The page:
Calgarian Amelia Matthews and her family collect shower water to use in their garden, she recently told CBC Kids. (Submitted by Ashley Wilford-Matthews)

We should be concerned, Matti Siemiatycki, the director of the Infrastructure Institute at the University of Toronto, told CBC’s Front Burner Friday.

“It should be a wake-up call that we need to have plans in place and that we need to have consistent long-term investment,” he said.

Much of the infrastructure in Canada was built in what’s often referred to as the “golden era” of the 1960s and ’70s, Siemiatycki said, during a time of population growth, prosperity and investments. We pulled back in the 1980s and ’90s, mainly for financial reasons, he explained. And now, we’re starting to see the impacts as investment hasn’t kept pace.

LISTEN | Are Canadian cities crumbling? 

Front Burner22:37Are Canadian cities crumbling?

Calgarians are still rationing water more than two weeks after a catastrophic pipe break — and the city says they’ve got at least two more weeks to go before it’s fixed.
There’s still much we don’t know about why this pipe broke down, but what experts do know is that other Canadian cities should be gearing up for similar crises. Huge amounts of their infrastructure — from roads to subway cars to schools and community centres — hasn’t been properly maintained for decades, and it’s nearing the end of its life span.
Matti Siemiatycki, the Director of the Infrastructure Institute at the University of Toronto.
For transcripts of this series, please visit:

Over 60 per cent of the infrastructure in Canada is owned and operated by the municipalities it’s in, but according to Siemiatycki, those municipalities collect only 10 per cent of the revenue.

“So, they’re struggling to figure out how to pay for all of the infrastructure that needs to be kept in a safe, good repair.”

The sentiment was echoed by Carolyn Bolivar-Getson, president of the Nova Scotia Federation of Municipalities, who told CBC Nova Scotia earlier this week that municipalities across the country are struggling to keep up with aging infrastructure and the need to put new pipes in the ground.

She made the comments as city council in Stewiacke, N.S., voted to consider putting a development on hold so it could ensure the town’s water system could handle the growing population.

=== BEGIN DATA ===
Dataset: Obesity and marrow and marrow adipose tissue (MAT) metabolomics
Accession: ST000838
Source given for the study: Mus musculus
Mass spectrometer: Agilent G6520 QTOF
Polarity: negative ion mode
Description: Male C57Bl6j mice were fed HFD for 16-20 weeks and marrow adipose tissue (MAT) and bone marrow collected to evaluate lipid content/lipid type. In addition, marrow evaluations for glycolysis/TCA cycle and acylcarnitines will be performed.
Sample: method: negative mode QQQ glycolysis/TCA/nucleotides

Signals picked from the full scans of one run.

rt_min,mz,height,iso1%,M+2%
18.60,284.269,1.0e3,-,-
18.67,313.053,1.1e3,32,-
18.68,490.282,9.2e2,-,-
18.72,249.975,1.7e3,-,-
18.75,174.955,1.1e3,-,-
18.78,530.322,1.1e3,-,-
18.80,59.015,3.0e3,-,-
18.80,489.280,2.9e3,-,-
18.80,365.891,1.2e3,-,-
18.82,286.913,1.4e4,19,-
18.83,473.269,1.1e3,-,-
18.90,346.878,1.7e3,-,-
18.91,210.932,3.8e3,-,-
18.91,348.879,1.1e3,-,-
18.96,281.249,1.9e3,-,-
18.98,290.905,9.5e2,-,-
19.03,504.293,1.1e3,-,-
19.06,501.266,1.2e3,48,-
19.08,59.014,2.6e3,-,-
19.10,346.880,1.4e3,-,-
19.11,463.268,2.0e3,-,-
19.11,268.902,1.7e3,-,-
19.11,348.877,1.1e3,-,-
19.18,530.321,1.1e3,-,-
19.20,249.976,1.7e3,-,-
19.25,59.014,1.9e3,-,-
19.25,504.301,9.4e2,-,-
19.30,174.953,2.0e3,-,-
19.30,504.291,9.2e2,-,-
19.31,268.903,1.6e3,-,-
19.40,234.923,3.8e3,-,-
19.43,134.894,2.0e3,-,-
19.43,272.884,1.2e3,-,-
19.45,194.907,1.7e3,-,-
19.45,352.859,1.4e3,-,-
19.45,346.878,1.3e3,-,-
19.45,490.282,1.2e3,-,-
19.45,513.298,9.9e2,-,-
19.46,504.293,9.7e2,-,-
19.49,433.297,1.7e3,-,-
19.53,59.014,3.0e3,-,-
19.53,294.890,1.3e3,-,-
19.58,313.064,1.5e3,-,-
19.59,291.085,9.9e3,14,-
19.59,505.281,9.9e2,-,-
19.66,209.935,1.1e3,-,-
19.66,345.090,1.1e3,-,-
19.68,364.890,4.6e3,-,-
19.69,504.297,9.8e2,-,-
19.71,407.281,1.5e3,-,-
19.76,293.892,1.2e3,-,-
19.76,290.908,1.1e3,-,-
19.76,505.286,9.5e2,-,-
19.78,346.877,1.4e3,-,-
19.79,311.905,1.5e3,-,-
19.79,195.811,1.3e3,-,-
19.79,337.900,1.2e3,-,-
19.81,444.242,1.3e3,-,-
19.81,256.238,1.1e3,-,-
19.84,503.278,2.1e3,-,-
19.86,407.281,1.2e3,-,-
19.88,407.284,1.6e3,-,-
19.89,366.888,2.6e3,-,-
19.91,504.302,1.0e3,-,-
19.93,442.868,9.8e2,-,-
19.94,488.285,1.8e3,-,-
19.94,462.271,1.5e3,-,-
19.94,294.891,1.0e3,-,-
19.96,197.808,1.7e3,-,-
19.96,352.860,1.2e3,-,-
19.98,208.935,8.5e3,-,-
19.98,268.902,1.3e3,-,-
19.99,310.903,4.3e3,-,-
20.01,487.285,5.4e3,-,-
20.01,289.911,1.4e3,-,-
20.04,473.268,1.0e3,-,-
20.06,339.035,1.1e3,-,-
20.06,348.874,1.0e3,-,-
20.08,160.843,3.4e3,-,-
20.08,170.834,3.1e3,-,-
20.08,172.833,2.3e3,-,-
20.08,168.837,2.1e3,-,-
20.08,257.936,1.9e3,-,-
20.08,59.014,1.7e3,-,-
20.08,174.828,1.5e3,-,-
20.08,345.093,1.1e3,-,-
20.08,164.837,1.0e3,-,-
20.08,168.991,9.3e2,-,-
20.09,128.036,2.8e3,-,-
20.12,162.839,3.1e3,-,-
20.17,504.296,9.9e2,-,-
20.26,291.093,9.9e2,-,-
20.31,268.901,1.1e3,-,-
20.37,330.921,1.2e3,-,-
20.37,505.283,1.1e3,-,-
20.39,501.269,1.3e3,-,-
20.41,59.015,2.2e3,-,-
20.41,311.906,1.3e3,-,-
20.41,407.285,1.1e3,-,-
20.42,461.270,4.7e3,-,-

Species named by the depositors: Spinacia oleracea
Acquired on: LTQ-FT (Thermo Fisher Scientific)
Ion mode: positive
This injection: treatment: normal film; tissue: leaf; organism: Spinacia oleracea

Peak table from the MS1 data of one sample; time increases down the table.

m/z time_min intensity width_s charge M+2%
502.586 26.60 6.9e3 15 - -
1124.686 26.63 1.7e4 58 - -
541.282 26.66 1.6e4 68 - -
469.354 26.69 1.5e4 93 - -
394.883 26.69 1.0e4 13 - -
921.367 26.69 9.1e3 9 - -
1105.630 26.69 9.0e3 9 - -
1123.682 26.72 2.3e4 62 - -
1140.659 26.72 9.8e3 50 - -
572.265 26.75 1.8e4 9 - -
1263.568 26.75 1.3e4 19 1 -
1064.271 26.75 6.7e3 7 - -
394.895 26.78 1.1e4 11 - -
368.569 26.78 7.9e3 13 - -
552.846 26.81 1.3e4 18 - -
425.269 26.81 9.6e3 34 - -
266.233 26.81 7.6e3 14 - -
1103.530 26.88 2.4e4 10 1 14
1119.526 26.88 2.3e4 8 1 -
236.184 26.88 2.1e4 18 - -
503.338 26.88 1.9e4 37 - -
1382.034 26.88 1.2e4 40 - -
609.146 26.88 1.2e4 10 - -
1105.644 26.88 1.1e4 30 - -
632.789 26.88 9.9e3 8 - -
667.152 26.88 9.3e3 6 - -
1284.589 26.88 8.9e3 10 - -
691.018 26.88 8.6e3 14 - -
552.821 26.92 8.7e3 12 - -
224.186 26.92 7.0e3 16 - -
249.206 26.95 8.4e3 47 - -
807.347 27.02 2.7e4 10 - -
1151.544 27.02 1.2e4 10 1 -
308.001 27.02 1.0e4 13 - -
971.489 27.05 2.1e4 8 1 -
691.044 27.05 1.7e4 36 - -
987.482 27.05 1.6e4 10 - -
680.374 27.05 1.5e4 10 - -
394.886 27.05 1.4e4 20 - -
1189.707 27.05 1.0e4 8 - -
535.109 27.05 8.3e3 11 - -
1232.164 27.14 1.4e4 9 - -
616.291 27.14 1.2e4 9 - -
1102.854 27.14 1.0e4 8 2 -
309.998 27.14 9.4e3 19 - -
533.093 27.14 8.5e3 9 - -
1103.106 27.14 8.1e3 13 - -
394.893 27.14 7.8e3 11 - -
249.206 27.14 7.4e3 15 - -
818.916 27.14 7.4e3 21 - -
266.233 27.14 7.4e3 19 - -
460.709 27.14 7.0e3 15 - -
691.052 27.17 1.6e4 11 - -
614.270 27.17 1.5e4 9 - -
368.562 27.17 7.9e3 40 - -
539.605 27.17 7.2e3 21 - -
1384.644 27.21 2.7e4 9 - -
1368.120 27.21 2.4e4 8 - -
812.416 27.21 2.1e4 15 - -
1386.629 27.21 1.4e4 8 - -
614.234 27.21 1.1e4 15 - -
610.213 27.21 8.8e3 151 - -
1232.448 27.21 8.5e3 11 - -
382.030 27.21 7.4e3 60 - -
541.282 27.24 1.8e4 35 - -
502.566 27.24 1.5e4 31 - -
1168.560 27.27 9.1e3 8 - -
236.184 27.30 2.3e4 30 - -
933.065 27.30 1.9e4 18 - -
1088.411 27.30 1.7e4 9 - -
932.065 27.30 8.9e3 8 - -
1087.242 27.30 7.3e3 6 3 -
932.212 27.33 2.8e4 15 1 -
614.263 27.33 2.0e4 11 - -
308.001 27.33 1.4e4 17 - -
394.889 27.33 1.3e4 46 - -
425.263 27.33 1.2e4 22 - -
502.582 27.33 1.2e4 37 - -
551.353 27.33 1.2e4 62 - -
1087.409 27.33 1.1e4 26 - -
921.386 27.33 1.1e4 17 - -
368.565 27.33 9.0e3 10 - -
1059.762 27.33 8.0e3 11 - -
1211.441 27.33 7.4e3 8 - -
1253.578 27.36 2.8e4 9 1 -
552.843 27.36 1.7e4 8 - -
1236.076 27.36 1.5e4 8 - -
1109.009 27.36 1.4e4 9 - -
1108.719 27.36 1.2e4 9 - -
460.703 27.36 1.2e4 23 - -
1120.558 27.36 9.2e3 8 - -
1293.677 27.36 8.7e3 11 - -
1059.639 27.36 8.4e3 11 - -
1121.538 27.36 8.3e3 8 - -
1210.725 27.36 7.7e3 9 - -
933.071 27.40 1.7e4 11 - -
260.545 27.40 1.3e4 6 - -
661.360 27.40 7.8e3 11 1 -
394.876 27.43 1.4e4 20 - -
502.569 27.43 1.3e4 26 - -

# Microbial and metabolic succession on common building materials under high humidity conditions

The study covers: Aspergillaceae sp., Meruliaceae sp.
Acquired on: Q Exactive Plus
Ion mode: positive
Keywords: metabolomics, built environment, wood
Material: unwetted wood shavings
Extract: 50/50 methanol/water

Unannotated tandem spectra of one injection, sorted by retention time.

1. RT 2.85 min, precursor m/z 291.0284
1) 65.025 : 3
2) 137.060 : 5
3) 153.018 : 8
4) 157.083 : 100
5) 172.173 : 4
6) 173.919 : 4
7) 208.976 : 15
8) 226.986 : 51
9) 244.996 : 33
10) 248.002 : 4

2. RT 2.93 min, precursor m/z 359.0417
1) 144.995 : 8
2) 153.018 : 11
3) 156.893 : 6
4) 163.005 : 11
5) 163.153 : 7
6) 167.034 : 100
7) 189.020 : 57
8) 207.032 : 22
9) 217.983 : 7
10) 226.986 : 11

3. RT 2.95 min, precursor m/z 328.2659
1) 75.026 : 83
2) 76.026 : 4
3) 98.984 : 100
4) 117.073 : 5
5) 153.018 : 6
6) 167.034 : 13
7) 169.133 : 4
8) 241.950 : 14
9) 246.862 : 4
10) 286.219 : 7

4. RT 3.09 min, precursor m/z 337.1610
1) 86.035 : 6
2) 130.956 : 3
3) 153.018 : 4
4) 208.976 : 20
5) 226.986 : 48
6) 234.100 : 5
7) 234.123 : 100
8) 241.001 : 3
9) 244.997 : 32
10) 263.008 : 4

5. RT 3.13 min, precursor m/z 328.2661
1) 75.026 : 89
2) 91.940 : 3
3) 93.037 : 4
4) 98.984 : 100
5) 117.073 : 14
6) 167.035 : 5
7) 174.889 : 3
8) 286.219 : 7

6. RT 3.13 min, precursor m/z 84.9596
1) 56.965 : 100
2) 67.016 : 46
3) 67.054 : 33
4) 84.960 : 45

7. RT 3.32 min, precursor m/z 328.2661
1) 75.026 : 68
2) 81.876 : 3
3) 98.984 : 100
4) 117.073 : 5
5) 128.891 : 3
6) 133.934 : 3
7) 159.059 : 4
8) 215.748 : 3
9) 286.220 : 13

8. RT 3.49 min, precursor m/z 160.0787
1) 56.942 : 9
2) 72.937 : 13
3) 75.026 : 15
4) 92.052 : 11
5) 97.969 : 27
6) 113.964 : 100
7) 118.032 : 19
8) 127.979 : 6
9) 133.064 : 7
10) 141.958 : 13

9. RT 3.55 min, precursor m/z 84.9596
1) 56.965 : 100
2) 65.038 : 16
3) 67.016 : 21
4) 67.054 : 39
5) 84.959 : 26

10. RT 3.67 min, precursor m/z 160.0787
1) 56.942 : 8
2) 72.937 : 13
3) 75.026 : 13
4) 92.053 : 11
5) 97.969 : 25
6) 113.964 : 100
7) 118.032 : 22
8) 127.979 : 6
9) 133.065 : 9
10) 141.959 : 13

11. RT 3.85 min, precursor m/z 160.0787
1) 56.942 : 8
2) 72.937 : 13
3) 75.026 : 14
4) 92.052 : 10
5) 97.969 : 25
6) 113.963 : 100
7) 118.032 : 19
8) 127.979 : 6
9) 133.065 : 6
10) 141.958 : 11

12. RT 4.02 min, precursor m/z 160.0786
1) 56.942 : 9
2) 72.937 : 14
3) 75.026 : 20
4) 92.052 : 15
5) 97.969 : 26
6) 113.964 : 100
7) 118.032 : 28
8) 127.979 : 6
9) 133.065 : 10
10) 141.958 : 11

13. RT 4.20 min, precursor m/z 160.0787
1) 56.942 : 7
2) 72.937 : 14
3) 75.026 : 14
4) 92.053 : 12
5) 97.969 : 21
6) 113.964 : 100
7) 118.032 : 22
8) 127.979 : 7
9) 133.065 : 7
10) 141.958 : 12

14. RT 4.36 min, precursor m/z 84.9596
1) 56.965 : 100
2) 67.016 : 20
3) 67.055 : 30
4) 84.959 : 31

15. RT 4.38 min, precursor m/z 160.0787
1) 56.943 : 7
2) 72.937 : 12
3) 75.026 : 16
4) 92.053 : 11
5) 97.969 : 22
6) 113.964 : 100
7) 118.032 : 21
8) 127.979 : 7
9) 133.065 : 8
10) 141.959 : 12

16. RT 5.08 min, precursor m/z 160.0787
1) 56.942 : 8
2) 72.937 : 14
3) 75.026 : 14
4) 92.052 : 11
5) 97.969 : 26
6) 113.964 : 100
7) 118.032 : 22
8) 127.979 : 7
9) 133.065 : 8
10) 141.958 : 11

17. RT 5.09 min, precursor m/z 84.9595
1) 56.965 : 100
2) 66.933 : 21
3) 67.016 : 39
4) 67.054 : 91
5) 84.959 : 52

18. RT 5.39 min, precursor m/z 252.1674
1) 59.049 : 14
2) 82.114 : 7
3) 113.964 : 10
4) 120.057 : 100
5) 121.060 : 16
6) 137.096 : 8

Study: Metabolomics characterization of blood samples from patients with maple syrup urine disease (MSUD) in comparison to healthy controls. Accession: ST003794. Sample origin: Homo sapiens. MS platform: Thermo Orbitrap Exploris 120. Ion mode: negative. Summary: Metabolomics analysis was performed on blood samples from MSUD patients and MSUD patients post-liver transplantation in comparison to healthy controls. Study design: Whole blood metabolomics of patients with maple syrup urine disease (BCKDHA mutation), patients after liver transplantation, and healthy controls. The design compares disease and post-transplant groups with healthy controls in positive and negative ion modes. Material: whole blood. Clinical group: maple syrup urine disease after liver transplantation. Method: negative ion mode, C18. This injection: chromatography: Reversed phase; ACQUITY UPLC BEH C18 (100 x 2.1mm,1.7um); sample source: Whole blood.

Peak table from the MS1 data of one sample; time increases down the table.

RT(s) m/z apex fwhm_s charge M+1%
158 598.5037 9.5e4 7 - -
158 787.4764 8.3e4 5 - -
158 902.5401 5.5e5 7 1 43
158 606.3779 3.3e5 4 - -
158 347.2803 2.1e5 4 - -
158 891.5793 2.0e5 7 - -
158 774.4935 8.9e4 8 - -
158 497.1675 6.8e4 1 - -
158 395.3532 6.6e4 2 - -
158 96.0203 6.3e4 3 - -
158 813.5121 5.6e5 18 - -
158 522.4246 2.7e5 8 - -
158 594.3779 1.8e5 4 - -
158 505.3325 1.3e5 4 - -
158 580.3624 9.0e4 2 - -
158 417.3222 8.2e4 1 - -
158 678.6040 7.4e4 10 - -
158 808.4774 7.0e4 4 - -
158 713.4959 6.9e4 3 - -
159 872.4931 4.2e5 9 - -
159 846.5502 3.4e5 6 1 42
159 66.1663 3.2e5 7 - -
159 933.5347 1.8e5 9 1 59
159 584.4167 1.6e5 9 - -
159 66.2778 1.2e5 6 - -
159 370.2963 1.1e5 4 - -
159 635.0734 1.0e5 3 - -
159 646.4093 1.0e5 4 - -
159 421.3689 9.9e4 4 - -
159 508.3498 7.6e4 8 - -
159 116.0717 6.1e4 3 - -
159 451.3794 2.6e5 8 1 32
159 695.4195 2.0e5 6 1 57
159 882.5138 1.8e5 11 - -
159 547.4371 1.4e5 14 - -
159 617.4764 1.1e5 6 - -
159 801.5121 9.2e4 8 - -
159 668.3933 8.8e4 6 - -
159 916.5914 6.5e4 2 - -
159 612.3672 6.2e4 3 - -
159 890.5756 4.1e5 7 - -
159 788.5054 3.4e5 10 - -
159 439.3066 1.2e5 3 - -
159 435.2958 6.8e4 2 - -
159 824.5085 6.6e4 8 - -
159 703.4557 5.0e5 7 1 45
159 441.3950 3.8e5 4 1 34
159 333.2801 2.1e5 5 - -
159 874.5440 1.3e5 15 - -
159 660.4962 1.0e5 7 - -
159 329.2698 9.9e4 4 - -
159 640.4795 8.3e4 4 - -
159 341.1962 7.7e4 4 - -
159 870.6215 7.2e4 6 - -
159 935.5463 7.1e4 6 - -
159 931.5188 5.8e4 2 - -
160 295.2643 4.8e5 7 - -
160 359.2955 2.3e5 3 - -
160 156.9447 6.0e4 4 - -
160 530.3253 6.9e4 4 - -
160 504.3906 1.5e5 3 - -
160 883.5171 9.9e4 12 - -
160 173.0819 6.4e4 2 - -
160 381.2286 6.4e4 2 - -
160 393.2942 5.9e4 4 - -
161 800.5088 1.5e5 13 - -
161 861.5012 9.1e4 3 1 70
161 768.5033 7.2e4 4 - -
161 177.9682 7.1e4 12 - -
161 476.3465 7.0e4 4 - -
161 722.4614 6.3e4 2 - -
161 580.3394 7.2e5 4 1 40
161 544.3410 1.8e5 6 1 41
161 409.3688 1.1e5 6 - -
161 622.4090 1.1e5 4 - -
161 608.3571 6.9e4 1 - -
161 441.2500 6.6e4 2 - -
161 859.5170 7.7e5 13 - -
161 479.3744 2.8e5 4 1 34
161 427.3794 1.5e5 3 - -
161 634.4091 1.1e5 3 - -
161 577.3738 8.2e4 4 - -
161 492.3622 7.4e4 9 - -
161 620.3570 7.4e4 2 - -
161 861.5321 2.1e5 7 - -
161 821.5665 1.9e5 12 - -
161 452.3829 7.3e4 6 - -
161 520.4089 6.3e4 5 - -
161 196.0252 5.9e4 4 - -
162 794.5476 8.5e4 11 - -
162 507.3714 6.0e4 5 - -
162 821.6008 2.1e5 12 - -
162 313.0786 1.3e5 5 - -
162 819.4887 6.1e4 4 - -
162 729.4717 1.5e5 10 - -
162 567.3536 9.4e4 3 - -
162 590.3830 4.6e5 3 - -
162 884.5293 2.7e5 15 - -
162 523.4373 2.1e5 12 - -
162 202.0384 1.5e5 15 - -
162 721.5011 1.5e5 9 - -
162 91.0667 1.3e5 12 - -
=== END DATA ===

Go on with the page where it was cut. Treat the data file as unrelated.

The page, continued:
IN PHOTOS | Crews work to repair Calgary water main:  

‘A wake-up call’

Tricia Stadnyk, a civil engineering professor at the University of Calgary, told CBC News Network last week that the Canadian Society for Civil Engineering has been sounding the alarms about Canada’s water infrastructure for over five years — ever since the 2019 report card, which the society helped compile.

“Absolutely, across Canada, we need to start looking seriously at replacement and sustainability of our infrastructure, and just, quite frankly, funding the replacement of this infrastructure,” Stadnyk said.

In a news conference Friday, Calgary’s mayor said she’s been in contact with other big-city mayors and the Federation of Canadian Municipalities to come up with a plan to learn from the city’s experience.

Black, the civil engineering professor, told CBC News that Calgary’s water main break should be alarming, and not just for those involved with infrastructure because they already spend their days trying to avoid and prevent this kind of thing. 

Instead, she said, “it’s more of a wake-up call” for the rest of us. 

“Including every single Canadian who I think really does take for granted where their water comes from.”

WATCH | The latest on Calgary’s water main break: 

Calgary provides update on water main break

City officials provide update on major water main break affecting Calgary’s water supply.